Auld Lang Syne, cop
The Brontës were fans of anything Scottish, and especially of Walter Scott, James Hogg, the Ettrick Shepherd, and Burns, the Bard of Ayrshire. Whilst Burns’ name will forever be associated with these New Year words he himself said it was an ancient song which had been passed on to him by an old man, and he had merely set it in print.

A beautiful store in Haworth, The Store Haworth.

On Facebook I found information about a beautiful store in Haworth
I love all of it
The floor, everything

The Store Haworth
56 Main Street
Haworth, West Yorkshire, United Kingdom

On their Facebook page facebook/thestorehaworth:

and here is the very special wreath we created today.... see it’s journey up sparkling Main Street and it being hung on the most cherished front door in Haworth!!! So privileged to create this wreath for Bronte Parsonage Museum .....

The Parlour

The Parlour



Charlotte Bronte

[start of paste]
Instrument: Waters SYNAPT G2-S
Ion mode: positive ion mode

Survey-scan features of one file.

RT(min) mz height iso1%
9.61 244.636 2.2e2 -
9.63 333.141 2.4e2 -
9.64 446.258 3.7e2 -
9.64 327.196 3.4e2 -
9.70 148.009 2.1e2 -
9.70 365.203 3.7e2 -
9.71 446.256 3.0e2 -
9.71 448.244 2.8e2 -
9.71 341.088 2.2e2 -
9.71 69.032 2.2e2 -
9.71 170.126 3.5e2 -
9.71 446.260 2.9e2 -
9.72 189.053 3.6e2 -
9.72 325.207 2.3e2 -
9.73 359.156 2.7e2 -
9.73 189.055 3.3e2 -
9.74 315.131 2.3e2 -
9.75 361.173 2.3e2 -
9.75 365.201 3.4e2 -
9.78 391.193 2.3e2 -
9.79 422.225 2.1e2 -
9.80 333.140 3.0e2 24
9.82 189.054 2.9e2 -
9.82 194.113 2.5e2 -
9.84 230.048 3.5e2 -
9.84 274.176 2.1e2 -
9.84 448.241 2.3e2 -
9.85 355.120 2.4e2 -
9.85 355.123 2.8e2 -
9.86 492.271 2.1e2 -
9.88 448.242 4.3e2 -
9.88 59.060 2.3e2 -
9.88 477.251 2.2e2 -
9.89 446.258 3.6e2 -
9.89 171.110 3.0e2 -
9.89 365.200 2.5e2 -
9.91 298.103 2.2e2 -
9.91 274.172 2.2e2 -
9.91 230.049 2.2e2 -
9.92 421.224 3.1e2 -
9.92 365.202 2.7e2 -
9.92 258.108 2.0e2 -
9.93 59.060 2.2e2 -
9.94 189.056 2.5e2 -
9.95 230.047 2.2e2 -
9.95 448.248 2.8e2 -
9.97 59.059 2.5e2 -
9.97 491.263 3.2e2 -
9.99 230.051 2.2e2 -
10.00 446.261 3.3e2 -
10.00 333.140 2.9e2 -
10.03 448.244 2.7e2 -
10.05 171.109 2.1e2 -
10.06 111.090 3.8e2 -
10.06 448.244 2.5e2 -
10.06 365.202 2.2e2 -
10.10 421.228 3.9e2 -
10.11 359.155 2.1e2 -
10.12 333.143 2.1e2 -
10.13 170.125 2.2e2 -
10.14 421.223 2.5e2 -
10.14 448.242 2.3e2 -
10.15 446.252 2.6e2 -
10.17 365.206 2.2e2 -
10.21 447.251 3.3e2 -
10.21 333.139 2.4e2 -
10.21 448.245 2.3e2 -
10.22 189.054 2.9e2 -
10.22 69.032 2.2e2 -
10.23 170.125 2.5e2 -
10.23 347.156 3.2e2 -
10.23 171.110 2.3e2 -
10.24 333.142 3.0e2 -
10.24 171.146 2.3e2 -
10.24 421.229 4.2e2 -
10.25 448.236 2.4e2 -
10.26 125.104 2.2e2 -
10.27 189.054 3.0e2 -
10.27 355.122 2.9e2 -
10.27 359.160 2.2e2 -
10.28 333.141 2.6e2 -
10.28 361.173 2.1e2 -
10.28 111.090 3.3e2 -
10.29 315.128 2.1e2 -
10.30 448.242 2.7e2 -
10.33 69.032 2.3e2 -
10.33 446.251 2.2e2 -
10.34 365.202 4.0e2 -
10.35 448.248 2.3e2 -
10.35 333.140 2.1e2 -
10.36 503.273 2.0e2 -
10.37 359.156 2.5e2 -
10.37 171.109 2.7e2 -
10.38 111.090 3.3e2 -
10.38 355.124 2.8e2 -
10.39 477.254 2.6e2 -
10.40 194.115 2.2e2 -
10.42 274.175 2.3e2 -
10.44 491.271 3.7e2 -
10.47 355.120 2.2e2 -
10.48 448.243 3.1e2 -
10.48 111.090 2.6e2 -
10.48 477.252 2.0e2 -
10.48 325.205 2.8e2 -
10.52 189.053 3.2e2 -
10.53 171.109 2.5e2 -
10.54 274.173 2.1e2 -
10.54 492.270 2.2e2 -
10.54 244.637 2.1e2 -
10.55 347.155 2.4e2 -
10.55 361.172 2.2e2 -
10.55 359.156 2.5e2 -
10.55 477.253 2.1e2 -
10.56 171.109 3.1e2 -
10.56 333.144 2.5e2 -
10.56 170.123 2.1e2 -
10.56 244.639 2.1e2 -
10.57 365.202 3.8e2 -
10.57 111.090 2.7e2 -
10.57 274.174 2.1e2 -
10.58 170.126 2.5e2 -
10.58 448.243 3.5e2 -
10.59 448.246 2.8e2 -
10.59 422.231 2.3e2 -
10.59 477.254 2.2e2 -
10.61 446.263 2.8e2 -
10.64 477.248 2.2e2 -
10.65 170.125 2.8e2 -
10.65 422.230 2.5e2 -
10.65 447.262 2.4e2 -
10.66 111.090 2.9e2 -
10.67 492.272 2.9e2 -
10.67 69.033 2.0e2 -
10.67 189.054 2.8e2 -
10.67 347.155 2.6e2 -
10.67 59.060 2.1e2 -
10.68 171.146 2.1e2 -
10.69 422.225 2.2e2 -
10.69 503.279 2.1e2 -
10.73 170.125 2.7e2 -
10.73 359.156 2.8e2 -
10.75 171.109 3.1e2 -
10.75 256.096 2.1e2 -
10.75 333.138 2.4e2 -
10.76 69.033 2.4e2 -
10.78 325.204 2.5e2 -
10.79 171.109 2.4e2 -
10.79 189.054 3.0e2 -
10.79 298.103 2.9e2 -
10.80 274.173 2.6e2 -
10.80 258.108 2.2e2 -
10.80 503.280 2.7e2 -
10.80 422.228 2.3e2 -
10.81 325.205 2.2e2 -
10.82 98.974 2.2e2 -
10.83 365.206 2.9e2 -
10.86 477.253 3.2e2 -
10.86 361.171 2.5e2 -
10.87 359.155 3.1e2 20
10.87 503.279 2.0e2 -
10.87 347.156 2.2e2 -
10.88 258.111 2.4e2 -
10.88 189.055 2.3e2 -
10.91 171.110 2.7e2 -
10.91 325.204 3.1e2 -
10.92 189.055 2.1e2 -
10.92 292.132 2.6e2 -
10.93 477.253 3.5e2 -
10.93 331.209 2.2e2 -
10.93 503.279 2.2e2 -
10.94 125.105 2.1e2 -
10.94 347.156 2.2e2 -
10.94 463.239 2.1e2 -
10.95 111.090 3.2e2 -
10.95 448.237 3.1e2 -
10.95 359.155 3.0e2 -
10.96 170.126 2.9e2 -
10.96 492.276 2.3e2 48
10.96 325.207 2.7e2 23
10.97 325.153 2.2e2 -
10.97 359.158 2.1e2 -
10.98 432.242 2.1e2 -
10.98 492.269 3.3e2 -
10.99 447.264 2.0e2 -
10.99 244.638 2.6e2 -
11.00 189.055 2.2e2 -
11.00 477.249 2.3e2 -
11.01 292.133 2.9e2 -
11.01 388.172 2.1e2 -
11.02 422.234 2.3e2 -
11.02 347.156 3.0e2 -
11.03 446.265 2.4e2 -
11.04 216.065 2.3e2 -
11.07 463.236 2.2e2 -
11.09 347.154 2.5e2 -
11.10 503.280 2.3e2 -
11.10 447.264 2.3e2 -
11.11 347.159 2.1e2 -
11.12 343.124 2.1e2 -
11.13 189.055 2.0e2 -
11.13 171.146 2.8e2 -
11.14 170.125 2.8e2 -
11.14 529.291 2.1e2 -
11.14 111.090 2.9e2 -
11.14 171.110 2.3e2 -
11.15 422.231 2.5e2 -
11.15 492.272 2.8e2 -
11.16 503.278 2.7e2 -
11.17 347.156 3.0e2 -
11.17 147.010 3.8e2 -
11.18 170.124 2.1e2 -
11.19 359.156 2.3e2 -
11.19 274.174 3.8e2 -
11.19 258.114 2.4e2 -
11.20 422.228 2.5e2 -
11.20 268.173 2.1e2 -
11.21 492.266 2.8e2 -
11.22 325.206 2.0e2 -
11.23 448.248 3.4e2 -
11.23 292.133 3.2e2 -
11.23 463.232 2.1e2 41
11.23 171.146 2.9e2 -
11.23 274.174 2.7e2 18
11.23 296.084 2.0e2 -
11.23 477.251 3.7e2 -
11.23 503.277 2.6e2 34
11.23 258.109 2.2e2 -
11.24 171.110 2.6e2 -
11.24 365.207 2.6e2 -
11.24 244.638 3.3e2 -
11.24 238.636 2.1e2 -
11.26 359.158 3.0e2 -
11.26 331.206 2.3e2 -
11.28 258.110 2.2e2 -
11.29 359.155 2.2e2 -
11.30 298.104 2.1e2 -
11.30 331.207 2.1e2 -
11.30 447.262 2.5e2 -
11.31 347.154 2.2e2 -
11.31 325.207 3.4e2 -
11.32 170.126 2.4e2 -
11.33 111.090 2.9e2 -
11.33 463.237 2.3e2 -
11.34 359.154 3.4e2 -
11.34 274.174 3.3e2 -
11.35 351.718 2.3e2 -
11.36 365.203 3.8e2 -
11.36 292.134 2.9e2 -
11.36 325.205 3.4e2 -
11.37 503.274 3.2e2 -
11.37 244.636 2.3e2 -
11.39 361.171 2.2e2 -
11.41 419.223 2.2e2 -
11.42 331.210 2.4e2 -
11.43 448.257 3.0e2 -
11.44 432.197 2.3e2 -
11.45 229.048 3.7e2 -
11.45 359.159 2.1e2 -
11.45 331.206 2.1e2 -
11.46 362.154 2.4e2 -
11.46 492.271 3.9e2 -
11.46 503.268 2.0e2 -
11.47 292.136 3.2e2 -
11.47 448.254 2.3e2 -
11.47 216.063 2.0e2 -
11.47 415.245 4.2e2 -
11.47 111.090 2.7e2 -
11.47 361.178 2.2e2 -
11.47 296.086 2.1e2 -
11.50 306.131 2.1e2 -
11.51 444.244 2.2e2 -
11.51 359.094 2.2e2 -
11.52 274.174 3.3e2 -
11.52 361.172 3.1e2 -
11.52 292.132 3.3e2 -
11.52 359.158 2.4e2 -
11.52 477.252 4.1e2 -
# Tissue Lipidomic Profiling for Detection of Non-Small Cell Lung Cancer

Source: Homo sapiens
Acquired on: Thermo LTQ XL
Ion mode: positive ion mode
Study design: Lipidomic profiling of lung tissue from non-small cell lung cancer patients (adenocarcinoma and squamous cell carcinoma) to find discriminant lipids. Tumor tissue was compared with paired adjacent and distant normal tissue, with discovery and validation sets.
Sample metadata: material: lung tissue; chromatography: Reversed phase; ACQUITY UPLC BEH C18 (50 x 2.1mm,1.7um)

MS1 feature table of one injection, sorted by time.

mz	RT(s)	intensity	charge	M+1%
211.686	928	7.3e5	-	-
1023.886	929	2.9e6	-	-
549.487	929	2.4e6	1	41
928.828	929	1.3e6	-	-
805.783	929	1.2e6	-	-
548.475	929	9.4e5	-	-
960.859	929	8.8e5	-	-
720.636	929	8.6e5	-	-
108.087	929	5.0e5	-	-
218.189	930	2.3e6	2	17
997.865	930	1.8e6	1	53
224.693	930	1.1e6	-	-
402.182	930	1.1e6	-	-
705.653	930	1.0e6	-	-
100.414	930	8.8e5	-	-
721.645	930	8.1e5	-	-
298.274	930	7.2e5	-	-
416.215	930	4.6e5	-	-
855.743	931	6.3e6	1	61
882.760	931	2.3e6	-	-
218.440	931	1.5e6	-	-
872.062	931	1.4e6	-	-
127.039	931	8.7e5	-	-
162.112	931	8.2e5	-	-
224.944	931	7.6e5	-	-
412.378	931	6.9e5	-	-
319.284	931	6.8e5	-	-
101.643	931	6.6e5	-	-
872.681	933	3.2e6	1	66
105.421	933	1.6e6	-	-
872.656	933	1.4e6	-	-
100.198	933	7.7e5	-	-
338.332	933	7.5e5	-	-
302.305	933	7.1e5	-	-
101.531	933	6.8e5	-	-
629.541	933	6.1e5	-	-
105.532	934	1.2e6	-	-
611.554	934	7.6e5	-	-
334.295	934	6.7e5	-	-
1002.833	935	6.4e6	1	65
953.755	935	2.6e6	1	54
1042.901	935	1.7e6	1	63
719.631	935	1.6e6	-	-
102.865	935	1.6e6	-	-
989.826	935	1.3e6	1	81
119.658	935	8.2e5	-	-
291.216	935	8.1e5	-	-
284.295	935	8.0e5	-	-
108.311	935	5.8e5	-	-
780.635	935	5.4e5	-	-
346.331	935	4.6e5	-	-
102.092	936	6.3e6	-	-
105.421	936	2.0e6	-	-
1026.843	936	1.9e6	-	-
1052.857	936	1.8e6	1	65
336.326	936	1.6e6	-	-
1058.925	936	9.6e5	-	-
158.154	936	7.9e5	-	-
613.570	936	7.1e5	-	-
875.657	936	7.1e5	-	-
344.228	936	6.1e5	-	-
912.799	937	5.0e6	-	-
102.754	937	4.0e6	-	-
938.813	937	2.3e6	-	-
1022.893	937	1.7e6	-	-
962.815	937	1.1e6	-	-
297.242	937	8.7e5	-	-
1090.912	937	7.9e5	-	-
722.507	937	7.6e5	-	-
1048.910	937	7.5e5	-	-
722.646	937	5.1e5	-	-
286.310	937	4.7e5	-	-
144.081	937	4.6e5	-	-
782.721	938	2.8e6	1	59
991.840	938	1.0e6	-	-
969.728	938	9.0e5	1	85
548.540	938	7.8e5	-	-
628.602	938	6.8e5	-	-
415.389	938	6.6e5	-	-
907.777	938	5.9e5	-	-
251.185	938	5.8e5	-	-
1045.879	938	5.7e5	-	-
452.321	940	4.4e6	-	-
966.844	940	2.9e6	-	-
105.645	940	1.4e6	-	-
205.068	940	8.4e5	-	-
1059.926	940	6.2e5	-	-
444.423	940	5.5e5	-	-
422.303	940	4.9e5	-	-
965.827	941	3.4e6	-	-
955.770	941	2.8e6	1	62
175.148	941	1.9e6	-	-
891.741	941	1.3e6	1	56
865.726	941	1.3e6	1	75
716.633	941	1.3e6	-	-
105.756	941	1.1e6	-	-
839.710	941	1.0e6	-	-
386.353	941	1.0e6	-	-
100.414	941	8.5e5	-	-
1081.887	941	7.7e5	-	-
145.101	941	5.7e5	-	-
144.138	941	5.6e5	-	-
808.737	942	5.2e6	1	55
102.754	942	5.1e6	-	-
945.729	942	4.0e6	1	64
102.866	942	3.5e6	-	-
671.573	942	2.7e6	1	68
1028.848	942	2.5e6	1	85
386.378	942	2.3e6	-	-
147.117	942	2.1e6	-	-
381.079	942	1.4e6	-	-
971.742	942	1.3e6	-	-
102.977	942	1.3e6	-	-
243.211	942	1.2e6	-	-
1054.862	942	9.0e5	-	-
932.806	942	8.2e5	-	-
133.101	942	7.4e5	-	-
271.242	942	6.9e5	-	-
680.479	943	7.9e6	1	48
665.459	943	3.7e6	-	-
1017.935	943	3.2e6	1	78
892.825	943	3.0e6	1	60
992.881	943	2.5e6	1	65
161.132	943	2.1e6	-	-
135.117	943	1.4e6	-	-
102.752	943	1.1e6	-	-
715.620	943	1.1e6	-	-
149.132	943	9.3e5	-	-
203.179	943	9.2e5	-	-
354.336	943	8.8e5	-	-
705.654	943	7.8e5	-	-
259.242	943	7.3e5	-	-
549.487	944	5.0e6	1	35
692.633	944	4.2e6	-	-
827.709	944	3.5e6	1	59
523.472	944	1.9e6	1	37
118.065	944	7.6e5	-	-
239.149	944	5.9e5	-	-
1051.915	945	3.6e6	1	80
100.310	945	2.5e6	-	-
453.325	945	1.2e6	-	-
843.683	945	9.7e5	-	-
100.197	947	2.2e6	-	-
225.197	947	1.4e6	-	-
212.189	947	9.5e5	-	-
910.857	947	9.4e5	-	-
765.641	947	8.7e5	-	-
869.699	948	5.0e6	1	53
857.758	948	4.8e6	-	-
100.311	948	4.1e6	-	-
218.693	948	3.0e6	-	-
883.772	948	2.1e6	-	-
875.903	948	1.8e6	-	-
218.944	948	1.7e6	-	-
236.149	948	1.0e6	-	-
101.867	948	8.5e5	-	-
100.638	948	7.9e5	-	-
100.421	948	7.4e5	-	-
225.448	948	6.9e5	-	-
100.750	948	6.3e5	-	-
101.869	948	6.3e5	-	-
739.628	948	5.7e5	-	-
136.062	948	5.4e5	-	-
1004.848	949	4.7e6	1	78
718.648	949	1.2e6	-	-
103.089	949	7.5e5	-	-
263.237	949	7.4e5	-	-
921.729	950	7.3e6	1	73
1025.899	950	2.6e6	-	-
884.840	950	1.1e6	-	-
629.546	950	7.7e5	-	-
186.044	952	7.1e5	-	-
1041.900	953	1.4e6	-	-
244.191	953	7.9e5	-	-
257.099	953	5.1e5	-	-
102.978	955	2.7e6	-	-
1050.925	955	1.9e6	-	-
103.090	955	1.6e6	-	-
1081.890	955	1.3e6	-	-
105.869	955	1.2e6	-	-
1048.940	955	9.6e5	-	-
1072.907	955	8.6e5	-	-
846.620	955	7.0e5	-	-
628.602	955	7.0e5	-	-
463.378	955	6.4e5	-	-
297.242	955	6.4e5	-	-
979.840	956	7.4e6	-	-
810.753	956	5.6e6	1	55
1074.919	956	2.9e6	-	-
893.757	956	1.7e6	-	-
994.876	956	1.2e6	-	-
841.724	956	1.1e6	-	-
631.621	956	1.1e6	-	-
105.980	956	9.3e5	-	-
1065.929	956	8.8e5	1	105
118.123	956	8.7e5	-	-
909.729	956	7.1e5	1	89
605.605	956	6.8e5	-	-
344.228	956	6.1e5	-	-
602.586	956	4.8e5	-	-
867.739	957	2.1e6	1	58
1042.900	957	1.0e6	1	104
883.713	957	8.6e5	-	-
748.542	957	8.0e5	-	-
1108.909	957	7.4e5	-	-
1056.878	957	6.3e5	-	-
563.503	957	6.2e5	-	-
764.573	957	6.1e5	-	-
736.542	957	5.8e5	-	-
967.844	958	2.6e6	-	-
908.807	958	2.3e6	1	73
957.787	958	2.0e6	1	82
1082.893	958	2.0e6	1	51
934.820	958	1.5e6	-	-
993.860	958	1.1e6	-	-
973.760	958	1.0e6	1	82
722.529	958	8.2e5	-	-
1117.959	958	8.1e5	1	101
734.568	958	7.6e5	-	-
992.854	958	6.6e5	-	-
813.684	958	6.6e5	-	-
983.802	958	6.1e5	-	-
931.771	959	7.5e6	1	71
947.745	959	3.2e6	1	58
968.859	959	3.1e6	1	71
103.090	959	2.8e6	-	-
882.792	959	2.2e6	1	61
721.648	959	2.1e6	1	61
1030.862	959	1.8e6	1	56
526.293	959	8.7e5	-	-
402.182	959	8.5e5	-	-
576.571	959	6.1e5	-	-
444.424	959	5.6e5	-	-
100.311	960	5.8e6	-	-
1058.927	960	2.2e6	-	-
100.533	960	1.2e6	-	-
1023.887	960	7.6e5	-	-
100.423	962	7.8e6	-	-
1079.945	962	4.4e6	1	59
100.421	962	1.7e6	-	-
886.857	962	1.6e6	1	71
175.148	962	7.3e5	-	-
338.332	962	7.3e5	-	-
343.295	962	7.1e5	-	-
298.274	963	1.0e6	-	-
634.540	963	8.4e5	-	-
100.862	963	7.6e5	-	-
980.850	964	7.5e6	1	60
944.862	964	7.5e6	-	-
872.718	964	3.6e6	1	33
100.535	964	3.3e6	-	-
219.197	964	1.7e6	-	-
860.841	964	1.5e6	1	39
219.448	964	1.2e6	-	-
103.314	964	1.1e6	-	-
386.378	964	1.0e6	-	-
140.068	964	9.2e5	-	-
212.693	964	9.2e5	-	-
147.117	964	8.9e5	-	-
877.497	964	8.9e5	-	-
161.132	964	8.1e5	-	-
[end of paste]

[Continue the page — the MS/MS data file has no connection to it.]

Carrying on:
Presently the door opened, and in came a superannuated mastiff, followed by an old gentleman very like Miss Bronte, who shook hands with us, and then went to call his daughter. A long interval, during which we coaxed the old dog, and looked at a picture of Miss Bronte, by Richmond, the solitary ornament of the room, looking strangely out of place on the bare walls, and at the books on the little shelves, most of them evidently the gift of the authors since Miss Bronte's celebrity. Presently she came in, and welcomed us very kindly, and took me upstairs to take off my bonnet, and herself brought me water and towels. The uncarpeted stone stairs and floors, the old drawers propped on wood, were all scrupulously clean and neat. When we went into the parlour again, we began talking very comfortably, when the door opened and Mr. Bronte looked in; seeing his daughter there, I suppose he thought it was all right, and he retreated to his study on the opposite side of the passage; presently emerging again to bring W---- a country newspaper. This was his last appearance till we went. Miss Bronte spoke with the greatest warmth of Miss Martineau, and of the good she had gained from her. Well! we talked about various things; the character of the people, - about her solitude, etc., till she left the room to help about dinner, I suppose, for she did not return for an age. The old dog had vanished; a fat curly-haired dog honoured us with his company for some time, but finally manifested a wish to get out, so we were left alone. At last she returned, followed by the maid and dinner, which made us all more comfortable; and we had some very pleasant conversation, in the midst of which time passed quicker than we supposed, for at last W---- found that it was half-past three, and we had fourteen or fifteen miles before us. So we hurried off, having obtained from her a promise to pay us a visit in the spring... ------------------- "She cannot see well, and does little beside knitting. The way she weakened her eyesight was this: When she was sixteen or seventeen, she wanted much to draw; and she copied nimini-pimini copper-plate engravings out of annuals, ('stippling,' don't the artists call it?) every little point put in, till at the end of six months she had produced an exquisitely faithful copy of the engraving. She wanted to learn to express her ideas by drawing. After she had tried to draw stories, and not succeeded, she took the better mode of writing; but in so small a hand, that it is almost impossible to decipher what she wrote at this time.